Yayoi Kusama’s talent has taken her from rural Japan to New York’s art scene to contemporary Tokyo. She is well known as an avant-garde painter, sculptor and novelist — and for her repeating dot patterns.
Her works exhibited alongside the likes of Andy Warhol, Claes Oldenburg and George Segal during the early 1960s, where she was often associated with the pop art movement.
Teaming up with Penguin Classics, she gives Lewis Carroll’s “Alice’s Adventures in Wonderland” a new breath of life. She immerses readers in her obsessive vision of endless dots and colorful images.
Since childhood, Kusama has been afflicted with a condition that makes her see spots, which means she sees the world in a surreal, almost hallucinogenic way that sits very well with the Wonderland of Alice. She is fascinated by childhood and the way adults have the ability, at their most creative, to see things the way children do, a central concern of the Alice books, by Lewis Carroll.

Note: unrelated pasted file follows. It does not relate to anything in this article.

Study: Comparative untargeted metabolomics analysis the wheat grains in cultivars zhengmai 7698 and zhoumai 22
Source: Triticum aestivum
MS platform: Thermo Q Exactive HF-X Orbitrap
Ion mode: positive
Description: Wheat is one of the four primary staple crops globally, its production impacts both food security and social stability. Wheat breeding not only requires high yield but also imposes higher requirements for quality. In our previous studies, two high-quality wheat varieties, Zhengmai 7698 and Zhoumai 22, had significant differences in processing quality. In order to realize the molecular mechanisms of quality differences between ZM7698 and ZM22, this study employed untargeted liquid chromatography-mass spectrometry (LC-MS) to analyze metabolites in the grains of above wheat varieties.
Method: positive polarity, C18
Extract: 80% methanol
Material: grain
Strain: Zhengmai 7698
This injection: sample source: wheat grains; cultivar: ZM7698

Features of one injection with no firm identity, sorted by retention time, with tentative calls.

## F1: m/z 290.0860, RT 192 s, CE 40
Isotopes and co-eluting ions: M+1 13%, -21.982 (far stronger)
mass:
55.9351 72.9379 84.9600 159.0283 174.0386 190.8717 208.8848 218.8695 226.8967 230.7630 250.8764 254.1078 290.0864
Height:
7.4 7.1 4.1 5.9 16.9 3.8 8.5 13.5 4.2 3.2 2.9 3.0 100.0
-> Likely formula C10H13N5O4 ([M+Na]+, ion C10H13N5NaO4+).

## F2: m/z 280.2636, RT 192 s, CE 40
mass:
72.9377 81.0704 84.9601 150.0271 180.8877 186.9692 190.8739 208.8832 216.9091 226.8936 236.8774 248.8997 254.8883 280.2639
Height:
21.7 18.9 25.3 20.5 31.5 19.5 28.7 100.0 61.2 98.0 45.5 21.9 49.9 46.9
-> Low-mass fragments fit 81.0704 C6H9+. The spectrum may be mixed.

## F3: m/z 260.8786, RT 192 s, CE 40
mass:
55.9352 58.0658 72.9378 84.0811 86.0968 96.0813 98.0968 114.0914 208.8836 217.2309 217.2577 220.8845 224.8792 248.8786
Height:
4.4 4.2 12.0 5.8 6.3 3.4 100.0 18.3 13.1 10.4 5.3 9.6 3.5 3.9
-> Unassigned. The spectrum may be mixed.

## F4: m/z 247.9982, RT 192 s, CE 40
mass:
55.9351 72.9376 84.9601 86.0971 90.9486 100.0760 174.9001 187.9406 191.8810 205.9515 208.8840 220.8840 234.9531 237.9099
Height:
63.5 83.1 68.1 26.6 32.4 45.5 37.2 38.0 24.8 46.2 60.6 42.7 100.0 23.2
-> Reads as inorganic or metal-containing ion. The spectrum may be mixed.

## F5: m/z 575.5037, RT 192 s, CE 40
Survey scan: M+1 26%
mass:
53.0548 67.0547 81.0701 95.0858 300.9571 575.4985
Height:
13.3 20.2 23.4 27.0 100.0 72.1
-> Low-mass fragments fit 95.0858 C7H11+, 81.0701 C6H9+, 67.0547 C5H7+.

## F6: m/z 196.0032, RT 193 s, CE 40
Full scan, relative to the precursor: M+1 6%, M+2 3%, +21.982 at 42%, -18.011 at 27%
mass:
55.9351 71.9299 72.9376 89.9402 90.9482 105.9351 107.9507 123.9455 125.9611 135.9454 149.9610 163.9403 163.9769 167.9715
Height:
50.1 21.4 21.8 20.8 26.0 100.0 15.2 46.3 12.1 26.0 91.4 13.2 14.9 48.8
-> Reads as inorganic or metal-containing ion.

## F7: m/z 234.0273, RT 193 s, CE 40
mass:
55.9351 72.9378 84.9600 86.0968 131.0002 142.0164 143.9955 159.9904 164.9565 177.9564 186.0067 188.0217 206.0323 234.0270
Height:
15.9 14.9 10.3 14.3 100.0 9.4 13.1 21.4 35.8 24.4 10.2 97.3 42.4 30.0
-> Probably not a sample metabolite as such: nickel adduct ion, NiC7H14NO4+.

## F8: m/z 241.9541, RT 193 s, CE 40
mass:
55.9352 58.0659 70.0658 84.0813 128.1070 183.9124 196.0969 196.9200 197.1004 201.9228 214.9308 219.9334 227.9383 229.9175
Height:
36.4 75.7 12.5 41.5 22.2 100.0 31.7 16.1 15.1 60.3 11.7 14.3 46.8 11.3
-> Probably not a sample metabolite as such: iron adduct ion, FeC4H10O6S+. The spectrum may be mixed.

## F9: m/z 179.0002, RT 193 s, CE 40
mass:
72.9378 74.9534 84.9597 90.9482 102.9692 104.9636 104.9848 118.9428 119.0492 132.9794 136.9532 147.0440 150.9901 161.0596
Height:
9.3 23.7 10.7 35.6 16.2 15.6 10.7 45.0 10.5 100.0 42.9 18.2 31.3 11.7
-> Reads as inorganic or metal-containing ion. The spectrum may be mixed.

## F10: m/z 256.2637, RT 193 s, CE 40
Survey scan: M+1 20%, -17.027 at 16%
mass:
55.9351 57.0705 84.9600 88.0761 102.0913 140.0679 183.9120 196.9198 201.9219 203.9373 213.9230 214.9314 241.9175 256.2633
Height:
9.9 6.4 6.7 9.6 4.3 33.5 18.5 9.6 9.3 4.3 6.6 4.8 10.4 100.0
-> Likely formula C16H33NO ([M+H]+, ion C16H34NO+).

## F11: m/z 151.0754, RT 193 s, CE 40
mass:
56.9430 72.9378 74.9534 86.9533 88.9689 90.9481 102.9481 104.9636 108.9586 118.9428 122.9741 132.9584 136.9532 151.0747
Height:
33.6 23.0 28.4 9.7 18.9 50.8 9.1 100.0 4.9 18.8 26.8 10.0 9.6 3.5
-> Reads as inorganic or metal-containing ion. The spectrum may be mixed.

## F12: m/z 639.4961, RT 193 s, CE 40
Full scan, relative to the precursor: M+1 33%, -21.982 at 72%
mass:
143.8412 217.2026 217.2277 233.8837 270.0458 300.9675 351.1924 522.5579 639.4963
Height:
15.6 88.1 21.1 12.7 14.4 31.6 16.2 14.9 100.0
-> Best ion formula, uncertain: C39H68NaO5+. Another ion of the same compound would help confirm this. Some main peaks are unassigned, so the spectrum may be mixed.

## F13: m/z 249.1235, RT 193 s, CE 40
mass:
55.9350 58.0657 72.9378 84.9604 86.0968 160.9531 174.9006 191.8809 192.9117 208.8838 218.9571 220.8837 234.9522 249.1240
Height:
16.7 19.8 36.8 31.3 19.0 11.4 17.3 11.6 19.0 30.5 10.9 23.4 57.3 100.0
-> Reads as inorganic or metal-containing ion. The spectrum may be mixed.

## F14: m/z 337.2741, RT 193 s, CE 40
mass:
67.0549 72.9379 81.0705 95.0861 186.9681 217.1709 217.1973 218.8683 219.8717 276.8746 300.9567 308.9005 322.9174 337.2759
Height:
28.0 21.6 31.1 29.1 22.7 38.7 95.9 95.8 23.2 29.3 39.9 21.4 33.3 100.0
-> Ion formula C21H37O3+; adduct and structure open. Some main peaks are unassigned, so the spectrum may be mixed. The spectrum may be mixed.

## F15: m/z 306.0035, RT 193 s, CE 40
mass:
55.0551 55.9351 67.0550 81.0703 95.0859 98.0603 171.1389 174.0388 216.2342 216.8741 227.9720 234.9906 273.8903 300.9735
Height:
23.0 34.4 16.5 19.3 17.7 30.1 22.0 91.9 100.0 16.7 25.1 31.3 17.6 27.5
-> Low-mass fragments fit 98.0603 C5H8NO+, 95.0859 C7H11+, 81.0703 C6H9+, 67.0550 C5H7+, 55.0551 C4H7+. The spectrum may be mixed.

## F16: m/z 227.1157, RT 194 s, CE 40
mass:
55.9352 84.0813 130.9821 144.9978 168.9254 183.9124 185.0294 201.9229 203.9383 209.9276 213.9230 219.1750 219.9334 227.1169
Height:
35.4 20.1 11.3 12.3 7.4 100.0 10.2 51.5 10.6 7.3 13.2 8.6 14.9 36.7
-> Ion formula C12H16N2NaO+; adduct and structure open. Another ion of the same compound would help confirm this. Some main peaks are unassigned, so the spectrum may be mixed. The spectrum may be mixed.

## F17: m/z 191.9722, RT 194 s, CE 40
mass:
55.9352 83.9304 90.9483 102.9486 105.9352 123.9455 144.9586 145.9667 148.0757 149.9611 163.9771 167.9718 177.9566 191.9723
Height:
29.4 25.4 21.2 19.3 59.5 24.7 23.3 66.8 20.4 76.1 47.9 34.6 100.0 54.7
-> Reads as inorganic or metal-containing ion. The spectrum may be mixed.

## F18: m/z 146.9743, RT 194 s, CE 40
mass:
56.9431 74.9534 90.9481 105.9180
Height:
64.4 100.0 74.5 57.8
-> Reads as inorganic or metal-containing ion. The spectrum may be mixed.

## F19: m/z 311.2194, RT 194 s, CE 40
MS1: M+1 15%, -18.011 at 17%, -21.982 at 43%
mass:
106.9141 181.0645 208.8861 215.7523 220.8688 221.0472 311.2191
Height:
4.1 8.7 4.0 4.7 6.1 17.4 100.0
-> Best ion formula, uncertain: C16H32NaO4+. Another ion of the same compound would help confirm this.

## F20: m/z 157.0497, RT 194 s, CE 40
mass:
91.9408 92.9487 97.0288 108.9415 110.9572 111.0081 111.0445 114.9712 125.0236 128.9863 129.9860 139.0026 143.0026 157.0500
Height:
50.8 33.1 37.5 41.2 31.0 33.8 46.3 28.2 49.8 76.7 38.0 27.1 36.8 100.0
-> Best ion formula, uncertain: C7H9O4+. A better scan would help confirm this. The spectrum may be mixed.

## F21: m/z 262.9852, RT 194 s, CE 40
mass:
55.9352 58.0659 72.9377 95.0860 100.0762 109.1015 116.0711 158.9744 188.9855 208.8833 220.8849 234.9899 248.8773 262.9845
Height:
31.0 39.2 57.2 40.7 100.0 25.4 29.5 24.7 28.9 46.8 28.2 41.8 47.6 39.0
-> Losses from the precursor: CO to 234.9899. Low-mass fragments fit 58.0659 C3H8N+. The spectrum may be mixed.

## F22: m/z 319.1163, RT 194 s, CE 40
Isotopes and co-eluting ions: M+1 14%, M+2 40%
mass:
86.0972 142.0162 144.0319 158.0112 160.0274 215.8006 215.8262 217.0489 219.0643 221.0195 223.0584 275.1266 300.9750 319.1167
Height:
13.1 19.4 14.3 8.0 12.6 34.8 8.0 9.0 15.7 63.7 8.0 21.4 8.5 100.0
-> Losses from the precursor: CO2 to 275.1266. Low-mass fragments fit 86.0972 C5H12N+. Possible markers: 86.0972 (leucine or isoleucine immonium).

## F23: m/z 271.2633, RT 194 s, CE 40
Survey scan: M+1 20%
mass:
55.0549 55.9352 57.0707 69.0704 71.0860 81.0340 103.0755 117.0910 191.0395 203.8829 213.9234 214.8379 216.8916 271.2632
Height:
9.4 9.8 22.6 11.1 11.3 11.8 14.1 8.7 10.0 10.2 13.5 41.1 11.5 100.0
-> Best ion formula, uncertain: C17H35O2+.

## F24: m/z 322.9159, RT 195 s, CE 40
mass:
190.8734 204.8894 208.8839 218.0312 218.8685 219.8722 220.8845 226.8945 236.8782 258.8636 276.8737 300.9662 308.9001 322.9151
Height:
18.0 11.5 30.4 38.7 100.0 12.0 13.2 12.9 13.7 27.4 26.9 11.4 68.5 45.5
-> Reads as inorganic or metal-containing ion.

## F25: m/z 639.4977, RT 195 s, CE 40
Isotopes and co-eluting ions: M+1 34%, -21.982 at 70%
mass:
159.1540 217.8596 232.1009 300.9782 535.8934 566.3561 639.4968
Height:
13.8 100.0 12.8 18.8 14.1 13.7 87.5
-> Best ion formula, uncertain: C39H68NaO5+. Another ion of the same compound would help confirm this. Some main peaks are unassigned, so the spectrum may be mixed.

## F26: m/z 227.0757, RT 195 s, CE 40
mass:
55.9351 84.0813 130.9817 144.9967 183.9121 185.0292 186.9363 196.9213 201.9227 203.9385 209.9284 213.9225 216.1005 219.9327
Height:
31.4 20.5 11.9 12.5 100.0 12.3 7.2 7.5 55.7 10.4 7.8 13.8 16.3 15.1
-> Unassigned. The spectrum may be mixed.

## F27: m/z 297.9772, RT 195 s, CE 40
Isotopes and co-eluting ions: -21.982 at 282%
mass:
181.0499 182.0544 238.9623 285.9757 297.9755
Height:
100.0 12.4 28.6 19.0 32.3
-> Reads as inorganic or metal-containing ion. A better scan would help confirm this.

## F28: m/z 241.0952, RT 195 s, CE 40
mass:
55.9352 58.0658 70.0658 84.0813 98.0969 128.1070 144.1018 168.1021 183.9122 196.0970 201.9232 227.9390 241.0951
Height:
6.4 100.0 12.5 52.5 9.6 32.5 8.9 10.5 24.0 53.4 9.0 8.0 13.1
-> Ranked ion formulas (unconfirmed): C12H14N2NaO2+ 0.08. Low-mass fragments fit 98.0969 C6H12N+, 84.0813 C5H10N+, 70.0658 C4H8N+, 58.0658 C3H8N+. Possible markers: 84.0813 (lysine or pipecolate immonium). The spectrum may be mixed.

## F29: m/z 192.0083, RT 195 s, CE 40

The classic book is colour illustrated with a clothbound jacket, and produced to very high specification. Kusama’s images are interspersed throughout the text. It is produced in collaboration with the Kusama Studio, Tokyo and Gagosian Gallery.